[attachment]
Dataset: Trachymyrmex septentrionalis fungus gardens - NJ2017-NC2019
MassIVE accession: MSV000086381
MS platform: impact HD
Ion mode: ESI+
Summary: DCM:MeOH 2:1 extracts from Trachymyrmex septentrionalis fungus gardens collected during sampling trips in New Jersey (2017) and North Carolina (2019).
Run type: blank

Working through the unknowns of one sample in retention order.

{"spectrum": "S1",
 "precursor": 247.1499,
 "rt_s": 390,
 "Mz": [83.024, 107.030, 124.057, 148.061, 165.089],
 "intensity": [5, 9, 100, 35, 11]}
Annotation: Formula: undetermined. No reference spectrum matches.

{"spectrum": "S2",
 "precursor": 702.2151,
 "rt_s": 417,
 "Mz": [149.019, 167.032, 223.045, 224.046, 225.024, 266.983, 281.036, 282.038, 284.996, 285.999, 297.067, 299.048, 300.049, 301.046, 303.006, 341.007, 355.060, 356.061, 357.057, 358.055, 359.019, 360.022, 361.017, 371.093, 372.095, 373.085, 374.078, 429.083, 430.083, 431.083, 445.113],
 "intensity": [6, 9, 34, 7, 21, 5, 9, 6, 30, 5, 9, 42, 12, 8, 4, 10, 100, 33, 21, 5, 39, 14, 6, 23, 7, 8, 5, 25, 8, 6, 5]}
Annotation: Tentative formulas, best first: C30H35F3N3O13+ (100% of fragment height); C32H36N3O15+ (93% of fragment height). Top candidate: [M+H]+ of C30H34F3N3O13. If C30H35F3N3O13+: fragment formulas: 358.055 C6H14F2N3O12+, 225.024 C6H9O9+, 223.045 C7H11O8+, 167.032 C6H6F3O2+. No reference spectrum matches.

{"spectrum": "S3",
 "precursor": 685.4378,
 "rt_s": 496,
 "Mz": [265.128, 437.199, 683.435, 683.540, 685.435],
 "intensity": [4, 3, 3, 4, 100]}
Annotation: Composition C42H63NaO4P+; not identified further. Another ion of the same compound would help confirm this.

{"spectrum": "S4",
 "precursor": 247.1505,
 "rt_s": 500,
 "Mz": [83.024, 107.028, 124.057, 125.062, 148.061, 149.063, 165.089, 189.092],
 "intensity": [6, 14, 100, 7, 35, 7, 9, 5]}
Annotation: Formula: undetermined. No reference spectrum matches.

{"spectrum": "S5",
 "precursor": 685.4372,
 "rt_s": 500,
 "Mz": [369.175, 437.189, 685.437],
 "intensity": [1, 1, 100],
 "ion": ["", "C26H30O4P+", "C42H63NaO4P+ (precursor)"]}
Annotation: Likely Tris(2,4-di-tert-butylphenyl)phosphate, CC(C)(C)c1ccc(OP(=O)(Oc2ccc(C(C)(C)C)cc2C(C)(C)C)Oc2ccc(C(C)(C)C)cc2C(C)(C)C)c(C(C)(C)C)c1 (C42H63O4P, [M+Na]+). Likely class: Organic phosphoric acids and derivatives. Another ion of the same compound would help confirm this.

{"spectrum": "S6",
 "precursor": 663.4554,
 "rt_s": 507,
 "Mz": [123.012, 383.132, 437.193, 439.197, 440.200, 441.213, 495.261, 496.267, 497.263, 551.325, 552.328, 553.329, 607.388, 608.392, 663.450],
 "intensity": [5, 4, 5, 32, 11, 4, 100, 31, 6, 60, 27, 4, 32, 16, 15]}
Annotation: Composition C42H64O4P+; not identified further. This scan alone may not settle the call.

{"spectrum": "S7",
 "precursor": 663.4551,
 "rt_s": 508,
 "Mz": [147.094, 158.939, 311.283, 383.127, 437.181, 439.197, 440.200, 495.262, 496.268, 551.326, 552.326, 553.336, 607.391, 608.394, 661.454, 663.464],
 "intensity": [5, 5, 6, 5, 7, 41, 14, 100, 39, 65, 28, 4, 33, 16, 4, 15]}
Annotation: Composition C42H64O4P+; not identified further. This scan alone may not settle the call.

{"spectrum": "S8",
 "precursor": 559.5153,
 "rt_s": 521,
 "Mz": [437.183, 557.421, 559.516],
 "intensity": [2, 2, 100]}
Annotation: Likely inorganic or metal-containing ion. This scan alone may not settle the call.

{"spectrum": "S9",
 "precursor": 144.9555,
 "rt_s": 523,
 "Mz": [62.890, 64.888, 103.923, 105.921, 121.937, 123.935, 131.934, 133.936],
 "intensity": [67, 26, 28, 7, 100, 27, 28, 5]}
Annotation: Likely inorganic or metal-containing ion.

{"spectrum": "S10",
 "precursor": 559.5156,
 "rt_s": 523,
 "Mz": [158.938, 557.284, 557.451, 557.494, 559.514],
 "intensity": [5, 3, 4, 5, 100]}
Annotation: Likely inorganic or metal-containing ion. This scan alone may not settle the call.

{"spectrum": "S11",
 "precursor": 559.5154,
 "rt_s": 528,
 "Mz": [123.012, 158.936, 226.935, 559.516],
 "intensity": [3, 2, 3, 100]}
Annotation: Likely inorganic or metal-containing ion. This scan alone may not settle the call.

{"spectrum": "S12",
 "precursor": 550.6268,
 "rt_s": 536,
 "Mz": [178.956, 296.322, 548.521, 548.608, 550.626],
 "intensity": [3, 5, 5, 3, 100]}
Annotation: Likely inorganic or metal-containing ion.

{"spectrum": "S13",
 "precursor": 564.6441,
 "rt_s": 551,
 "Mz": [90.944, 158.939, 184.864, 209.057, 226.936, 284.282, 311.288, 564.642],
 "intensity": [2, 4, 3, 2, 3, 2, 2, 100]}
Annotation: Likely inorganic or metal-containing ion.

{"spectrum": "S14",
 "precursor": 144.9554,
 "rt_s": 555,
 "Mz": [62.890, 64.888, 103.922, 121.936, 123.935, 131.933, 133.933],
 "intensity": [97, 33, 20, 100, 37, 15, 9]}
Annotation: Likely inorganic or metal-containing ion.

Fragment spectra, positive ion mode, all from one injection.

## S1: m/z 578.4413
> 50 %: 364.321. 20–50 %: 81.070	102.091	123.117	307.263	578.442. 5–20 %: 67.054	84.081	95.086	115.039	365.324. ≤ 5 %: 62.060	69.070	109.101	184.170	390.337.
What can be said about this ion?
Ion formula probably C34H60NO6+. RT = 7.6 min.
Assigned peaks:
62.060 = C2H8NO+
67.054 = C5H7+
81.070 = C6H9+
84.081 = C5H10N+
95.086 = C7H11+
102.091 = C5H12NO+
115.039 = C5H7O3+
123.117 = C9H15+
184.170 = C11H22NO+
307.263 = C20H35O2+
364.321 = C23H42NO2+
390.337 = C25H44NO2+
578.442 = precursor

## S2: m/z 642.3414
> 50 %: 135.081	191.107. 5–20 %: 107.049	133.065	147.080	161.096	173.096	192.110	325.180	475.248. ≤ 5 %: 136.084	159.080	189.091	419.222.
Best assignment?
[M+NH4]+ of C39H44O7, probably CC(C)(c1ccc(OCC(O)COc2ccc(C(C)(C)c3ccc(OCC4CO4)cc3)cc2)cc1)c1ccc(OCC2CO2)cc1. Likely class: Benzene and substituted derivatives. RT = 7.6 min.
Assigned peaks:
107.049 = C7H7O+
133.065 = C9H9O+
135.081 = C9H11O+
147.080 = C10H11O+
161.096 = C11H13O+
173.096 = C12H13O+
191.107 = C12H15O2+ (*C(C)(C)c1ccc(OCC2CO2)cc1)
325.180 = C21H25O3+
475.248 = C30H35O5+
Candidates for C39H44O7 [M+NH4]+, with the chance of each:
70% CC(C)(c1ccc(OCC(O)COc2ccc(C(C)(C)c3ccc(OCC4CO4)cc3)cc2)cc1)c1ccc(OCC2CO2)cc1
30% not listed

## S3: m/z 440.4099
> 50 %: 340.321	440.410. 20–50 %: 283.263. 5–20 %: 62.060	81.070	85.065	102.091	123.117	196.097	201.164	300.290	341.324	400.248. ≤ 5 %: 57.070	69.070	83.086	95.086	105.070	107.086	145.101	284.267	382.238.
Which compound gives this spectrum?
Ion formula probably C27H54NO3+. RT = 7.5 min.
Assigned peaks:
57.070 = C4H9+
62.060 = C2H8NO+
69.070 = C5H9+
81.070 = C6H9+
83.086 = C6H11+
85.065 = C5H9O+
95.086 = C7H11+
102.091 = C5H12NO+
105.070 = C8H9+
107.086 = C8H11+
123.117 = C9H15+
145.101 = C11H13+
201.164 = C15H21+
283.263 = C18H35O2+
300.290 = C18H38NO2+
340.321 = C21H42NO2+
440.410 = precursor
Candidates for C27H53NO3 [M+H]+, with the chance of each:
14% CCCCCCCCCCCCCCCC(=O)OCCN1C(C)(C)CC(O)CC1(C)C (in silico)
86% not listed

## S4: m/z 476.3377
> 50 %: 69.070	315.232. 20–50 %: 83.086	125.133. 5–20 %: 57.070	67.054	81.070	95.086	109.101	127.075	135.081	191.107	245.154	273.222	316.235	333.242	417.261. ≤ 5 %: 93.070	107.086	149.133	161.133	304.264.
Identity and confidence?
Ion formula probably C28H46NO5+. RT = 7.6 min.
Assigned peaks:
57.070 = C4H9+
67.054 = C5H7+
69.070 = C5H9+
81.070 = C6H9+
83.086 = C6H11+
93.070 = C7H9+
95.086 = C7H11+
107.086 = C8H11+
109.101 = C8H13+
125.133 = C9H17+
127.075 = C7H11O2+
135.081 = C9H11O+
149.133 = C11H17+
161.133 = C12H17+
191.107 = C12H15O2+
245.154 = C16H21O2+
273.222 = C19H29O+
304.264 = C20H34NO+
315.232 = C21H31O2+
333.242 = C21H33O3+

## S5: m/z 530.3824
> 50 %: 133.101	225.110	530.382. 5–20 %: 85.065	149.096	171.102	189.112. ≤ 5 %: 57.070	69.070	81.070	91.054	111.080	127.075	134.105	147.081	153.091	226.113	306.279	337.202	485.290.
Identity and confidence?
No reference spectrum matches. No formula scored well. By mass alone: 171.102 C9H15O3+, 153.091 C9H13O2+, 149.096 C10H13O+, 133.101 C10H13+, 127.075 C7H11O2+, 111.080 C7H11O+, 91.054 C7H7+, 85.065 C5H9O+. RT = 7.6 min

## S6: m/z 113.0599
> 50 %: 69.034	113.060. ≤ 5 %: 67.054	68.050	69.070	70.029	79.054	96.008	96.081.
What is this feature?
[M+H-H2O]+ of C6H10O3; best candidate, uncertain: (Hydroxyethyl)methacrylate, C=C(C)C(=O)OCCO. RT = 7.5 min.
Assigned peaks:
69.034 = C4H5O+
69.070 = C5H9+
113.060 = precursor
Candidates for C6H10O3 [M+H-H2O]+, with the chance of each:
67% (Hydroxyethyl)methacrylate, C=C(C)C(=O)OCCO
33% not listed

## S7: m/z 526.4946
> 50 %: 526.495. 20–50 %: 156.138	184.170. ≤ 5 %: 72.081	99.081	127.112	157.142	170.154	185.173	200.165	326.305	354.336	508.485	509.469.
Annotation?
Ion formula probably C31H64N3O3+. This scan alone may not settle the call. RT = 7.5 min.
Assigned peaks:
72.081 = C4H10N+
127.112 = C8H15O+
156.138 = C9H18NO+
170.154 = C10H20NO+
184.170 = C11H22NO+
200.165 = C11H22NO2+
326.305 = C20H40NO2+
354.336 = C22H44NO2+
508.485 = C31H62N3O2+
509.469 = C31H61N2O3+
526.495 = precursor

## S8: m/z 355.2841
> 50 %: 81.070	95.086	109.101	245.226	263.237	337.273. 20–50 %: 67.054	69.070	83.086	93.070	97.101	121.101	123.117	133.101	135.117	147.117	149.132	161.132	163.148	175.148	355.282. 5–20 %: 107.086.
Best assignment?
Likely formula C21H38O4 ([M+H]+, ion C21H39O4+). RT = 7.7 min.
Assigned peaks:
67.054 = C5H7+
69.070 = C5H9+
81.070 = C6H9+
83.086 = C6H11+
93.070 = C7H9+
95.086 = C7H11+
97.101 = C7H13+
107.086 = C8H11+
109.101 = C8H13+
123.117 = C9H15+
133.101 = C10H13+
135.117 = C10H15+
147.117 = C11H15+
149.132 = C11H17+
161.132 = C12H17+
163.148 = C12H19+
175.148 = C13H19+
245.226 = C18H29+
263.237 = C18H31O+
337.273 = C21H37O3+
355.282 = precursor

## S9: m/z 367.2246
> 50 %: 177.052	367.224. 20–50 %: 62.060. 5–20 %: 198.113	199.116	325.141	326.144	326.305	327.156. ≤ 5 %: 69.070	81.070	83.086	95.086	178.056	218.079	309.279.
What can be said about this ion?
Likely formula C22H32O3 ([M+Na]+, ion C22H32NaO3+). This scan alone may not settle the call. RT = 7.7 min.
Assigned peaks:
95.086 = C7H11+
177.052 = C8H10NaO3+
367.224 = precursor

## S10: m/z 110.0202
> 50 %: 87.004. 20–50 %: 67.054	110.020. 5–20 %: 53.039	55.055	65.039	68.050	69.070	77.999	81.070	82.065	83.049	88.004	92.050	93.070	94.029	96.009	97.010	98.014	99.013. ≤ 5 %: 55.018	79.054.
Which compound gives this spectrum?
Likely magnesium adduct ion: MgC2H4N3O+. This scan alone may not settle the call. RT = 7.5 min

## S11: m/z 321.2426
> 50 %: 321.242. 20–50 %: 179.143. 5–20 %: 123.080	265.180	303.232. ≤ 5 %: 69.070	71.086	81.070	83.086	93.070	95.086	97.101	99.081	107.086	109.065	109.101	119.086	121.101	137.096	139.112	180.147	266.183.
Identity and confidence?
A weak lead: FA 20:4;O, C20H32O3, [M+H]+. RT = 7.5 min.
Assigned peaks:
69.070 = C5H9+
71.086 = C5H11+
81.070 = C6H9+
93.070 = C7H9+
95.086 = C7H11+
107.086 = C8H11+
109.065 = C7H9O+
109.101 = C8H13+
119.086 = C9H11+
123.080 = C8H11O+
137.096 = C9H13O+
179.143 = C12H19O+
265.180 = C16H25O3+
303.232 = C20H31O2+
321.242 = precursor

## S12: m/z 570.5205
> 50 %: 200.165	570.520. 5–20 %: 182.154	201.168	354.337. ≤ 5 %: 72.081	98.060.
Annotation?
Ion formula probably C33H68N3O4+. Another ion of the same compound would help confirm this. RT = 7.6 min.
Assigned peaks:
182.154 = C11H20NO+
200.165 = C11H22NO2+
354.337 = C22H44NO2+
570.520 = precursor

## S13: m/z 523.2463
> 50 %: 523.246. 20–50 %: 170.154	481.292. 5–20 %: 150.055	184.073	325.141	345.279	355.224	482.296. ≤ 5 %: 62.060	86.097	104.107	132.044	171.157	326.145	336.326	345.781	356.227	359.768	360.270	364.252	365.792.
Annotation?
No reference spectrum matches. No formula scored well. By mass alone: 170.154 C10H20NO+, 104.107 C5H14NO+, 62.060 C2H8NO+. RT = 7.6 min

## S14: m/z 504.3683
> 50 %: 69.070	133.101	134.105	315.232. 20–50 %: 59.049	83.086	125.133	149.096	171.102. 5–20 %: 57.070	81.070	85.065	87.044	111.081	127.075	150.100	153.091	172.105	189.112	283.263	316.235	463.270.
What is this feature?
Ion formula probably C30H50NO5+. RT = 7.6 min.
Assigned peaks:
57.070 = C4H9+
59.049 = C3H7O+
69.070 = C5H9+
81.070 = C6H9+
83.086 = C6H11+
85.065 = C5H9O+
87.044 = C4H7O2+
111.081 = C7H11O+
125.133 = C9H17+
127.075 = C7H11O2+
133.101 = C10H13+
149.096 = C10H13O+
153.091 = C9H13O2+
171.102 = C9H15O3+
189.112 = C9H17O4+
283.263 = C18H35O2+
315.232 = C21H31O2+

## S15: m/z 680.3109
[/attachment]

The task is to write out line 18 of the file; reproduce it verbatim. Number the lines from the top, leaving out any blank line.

 "intensity": [6, 9, 34, 7, 21, 5, 9, 6, 30, 5, 9, 42, 12, 8, 4, 10, 100, 33, 21, 5, 39, 14, 6, 23, 7, 8, 5, 25, 8, 6, 5]}